"Laissez-faire is finished, the all-powerful market that is always right, that's finished," said Nicholas Sarkozy, speaking ex cathedra, last month.
As a result, said the diminutive French president, it is "necessary to rebuild the entire global financial and monetary system from the bottom up, the way it was done at Bretton Woods after World War II."
Sarky's history is a bit off. The Bretton Woods Agreements were actually signed in July 1944, when German troops still occupied Paris, a month before France was liberated by the Americans, who let Charles de Gaulle and the Free French do the honors.
Our European friends seem positively giddy about this weekend's meeting in Washington, where they hope to impose upon us a new world economic order like the one we imposed in 1944.
We "must have a new Bretton Woods -- building a new financial architecture for the years ahead," says Gordon Brown, who is surely aware the first Bretton Woods was a British humiliation, with London yielding place and submitting to Washington's dictation.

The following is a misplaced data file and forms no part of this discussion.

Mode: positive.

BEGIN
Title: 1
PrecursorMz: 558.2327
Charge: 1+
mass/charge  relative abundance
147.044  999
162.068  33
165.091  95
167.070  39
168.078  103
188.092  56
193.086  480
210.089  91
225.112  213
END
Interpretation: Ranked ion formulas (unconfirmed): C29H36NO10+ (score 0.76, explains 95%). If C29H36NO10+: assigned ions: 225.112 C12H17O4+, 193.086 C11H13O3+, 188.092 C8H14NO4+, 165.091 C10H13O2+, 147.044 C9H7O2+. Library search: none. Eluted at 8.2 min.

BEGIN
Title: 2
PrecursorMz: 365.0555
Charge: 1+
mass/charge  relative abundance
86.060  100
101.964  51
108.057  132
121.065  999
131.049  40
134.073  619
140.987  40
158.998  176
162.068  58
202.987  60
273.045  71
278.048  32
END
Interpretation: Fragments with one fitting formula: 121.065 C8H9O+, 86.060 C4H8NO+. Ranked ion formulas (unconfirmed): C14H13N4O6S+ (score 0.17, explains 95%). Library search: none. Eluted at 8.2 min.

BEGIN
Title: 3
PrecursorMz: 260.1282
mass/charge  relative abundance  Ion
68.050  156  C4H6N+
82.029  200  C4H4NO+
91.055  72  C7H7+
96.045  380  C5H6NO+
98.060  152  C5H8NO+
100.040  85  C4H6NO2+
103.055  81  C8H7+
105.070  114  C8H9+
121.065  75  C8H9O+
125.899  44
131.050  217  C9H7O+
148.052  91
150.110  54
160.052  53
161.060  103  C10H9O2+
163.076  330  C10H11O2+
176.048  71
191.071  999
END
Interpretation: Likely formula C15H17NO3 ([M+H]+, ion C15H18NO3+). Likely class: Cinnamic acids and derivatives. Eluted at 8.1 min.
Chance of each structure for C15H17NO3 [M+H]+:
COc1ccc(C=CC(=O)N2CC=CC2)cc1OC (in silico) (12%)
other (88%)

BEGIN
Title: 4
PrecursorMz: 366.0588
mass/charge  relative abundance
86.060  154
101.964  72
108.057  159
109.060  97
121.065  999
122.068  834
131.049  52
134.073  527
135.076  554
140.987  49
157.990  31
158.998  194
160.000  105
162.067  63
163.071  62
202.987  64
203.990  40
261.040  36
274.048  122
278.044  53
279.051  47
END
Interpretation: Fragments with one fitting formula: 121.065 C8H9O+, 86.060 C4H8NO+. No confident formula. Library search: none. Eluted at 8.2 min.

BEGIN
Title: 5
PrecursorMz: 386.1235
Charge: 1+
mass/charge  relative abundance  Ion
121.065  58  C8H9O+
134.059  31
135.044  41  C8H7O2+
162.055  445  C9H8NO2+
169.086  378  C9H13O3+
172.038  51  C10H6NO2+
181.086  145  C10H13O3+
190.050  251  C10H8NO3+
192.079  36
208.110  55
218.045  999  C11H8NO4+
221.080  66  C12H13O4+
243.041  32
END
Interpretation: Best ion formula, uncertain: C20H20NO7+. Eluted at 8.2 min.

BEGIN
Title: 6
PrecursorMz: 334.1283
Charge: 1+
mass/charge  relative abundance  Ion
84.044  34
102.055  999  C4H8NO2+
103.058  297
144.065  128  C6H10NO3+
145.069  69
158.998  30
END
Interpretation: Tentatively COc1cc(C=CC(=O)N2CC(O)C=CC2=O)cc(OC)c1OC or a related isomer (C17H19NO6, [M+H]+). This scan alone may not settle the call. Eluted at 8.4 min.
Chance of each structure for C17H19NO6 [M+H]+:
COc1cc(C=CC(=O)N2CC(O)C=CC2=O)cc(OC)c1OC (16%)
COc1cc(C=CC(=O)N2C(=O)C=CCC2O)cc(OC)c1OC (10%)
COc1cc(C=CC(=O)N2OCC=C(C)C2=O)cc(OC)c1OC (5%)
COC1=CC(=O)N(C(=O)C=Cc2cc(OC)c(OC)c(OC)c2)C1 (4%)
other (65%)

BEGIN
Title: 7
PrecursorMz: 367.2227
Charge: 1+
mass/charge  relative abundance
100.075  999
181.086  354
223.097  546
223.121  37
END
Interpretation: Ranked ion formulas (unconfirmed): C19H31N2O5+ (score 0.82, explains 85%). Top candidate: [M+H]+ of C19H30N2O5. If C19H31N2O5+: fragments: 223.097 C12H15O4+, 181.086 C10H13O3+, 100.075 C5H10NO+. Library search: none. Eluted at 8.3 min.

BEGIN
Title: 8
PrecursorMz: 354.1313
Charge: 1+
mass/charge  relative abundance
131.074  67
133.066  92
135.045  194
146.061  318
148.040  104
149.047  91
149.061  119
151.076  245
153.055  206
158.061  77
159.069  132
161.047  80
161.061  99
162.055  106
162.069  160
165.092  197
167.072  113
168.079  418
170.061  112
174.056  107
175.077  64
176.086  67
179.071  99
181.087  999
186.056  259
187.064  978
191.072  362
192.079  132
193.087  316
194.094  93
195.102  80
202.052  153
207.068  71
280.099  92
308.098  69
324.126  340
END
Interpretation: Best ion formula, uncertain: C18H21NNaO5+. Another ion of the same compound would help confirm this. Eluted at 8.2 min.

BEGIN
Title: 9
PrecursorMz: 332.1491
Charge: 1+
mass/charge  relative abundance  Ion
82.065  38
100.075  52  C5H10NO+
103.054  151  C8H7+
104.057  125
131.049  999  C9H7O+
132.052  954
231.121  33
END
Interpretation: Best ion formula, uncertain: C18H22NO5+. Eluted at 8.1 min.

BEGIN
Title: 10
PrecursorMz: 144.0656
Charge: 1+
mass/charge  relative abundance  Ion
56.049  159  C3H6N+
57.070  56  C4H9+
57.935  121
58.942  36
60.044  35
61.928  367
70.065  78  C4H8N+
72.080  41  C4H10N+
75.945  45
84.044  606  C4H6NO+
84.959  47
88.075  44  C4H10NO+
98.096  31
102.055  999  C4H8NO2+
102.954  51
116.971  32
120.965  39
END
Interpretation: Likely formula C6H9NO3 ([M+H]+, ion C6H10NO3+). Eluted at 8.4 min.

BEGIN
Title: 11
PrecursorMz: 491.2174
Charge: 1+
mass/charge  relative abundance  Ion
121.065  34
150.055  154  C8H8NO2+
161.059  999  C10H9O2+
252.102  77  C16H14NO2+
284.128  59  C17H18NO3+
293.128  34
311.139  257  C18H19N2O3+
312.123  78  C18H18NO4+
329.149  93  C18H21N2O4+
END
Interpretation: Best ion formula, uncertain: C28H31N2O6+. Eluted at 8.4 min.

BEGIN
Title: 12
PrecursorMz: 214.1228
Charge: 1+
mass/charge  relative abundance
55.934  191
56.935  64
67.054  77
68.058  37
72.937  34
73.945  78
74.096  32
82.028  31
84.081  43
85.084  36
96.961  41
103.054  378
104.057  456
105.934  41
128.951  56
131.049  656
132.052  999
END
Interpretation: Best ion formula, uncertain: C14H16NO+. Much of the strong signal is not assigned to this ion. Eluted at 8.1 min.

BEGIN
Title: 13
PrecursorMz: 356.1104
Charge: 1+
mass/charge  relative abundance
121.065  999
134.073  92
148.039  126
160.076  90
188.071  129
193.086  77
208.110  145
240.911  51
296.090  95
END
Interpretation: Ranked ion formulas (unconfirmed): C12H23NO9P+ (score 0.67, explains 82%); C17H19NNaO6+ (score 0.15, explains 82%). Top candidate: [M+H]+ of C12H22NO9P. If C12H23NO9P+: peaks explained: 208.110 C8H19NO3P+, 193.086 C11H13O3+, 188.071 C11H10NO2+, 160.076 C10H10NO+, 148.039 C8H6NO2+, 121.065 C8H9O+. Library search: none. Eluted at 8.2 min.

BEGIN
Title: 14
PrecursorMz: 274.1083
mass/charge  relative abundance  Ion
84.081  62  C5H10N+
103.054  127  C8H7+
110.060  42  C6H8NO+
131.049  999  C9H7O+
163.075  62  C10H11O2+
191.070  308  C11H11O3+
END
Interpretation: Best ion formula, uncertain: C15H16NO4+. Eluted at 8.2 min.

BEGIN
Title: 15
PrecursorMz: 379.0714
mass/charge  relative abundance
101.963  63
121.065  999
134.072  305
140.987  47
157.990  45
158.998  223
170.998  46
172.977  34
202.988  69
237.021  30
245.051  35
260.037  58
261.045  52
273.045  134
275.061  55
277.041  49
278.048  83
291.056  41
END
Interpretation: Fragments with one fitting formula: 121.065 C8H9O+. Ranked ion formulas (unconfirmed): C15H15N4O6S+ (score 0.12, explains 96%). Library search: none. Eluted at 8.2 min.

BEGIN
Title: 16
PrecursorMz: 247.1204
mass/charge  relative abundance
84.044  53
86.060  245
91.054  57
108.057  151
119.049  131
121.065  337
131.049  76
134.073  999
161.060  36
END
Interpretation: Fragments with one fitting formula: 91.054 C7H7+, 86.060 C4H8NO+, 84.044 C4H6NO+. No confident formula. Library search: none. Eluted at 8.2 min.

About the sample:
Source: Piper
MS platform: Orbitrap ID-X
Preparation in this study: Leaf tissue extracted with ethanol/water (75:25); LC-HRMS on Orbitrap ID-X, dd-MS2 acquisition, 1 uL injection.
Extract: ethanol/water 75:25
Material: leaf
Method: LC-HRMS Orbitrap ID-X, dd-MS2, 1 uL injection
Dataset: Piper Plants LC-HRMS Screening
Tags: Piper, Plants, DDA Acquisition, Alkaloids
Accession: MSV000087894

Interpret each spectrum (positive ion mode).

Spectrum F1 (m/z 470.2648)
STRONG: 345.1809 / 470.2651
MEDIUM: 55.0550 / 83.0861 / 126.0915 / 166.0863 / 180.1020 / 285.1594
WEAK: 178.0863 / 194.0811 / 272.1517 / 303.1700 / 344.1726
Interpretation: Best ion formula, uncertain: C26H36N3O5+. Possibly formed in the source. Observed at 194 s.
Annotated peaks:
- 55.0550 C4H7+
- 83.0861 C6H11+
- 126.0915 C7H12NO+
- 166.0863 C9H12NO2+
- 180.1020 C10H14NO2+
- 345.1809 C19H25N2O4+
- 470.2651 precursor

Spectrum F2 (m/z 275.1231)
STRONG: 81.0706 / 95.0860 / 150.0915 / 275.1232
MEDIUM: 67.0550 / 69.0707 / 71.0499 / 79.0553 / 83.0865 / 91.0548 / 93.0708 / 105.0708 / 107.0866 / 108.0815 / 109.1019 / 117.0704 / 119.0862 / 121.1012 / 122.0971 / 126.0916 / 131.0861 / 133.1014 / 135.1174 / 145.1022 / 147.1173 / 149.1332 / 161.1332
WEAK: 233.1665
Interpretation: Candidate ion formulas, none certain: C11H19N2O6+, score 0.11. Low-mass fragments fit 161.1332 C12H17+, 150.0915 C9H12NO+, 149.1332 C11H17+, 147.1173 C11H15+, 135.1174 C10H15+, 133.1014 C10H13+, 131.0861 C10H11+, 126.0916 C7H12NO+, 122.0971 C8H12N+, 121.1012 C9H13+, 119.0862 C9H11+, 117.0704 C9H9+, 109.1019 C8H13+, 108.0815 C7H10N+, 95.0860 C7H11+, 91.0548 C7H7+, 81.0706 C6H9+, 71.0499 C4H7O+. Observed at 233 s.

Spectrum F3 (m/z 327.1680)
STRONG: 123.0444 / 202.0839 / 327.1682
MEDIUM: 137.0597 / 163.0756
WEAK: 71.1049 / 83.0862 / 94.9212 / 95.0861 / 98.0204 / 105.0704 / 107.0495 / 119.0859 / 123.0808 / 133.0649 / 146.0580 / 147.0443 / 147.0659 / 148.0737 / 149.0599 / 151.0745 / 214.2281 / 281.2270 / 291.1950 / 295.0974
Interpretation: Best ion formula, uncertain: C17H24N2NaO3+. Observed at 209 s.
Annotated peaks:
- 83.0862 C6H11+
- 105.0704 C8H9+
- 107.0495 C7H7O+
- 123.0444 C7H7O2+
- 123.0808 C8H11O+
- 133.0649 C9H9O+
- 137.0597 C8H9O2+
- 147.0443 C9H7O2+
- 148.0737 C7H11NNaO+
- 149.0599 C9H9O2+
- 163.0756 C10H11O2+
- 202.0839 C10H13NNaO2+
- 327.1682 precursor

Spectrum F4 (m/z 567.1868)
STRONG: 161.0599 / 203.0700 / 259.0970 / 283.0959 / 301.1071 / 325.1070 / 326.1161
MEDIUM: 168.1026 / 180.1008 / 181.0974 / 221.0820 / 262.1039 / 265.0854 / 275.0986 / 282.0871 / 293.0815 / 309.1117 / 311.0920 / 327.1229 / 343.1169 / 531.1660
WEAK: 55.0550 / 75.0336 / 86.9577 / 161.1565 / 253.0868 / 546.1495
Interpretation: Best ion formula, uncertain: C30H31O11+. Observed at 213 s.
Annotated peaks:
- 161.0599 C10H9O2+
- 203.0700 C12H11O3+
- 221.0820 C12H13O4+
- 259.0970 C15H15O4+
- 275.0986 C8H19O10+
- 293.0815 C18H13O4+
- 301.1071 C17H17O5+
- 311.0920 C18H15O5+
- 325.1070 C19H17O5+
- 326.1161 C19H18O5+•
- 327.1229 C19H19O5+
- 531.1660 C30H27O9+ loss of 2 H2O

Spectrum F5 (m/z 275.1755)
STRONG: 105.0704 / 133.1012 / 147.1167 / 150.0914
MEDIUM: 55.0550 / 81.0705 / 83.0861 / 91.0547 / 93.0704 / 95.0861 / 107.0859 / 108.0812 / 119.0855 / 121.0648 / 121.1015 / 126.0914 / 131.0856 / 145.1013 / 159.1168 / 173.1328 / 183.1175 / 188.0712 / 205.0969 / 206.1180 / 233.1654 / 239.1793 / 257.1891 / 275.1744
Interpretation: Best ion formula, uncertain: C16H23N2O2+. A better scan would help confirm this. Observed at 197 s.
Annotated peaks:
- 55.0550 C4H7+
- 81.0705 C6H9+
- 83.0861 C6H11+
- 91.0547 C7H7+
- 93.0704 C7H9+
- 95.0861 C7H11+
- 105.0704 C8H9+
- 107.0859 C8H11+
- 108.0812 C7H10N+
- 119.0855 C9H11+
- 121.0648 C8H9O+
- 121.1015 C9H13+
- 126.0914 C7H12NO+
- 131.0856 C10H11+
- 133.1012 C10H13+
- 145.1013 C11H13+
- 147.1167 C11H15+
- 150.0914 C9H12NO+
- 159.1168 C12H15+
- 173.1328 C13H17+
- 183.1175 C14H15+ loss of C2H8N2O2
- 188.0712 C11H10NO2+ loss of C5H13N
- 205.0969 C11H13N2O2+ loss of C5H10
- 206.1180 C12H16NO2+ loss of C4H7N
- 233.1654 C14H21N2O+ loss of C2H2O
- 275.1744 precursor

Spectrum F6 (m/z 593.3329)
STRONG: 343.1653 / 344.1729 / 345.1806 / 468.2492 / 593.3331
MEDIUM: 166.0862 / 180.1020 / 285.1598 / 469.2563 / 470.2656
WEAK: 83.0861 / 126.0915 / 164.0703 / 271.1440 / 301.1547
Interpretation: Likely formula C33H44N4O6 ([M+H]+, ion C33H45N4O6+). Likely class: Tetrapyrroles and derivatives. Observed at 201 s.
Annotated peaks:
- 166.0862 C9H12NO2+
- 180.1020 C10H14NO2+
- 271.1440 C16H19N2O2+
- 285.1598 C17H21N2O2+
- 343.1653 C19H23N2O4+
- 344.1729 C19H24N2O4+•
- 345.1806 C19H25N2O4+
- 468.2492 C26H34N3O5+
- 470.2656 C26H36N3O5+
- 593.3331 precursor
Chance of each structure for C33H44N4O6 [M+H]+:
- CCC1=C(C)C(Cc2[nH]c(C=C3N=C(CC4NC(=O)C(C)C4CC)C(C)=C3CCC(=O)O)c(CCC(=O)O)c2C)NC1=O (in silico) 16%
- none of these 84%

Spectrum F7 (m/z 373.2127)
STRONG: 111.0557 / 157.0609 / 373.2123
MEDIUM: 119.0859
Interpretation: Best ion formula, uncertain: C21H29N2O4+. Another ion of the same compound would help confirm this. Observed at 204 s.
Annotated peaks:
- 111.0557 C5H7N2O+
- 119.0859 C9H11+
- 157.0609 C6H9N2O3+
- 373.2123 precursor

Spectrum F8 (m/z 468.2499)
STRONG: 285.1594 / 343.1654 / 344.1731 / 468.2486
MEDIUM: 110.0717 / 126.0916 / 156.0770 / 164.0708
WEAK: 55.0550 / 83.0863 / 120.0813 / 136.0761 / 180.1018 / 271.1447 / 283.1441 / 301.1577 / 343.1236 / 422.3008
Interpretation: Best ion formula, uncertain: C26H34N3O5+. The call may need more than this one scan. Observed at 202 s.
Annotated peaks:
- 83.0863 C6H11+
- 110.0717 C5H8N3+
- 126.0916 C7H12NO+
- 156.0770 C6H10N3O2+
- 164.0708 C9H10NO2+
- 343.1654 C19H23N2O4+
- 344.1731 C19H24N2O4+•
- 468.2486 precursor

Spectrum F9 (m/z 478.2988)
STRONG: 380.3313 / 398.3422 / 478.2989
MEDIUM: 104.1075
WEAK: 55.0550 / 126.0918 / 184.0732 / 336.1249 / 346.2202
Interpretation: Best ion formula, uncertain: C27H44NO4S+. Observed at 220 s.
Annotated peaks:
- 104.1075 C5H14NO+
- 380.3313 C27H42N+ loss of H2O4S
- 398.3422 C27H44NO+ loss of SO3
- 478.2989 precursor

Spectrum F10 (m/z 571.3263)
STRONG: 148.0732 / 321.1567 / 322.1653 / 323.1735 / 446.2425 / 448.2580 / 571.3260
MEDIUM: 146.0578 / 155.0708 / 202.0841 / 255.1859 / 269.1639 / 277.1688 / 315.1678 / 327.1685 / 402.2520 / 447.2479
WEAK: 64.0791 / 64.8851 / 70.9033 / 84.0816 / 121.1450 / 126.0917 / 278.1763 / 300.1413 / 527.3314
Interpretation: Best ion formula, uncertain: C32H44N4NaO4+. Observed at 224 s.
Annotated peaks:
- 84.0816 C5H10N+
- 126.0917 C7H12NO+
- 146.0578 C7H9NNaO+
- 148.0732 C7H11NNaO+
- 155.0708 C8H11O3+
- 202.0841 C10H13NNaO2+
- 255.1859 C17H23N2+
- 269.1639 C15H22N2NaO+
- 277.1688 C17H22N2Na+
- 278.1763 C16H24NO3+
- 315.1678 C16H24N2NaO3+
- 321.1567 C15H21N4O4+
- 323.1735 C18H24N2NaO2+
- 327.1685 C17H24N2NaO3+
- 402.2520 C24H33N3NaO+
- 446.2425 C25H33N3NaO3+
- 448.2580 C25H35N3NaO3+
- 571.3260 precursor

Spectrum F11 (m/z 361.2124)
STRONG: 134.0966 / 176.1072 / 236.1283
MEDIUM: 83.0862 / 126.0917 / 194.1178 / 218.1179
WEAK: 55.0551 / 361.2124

Brown and Sarky will be here for what is being bailed as a historic gathering of the G-20, which consists of the G-7 -- the United States, Canada, Britain, France, Germany, Italy and Japan -- plus the BRIC four, the rising economic powers of Brazil, Russia, India and China, and other nine economic powers, like Saudi Arabia, South Korea and Mexico.
Yet, to call this a second Bretton Woods is absurd. At that Mount Washington Hotel gathering in New Hampshire, the United States, led by Treasury's Harry Dexter White, who doubled as a Soviet spy, dictated the terms under which the world economy was to operate.
The U.S. dollar, tied to gold, was to become the world's reserve currency. The pound, the franc and other currencies were to be tied to the dollar at fixed rates of exchange. An International Monetary Fund was established to lend to nations with balance of payments problems. An International Bank for Reconstruction and Development (World Bank) was created to provide loans for rebuilding war-torn Europe.
America provided most of the financing for the new institutions and assumed the lion's share of control. Though the most famous economist of the age, J.M. Keynes, led the British delegation, his ideas -- for a new world central bank and new world currency -- were brushed aside by Harry White and the Americans.
The Bretton Woods system endured until Richard Nixon. With his country hemorrhaging gold in 1971, Nixon slammed the gold window shut, cut the dollar loose and let it float against other currencies. Nixon's was an act of necessity. The Europeans, with more dollars than they needed or wanted, were coming to cash them in and clean out Fort Knox.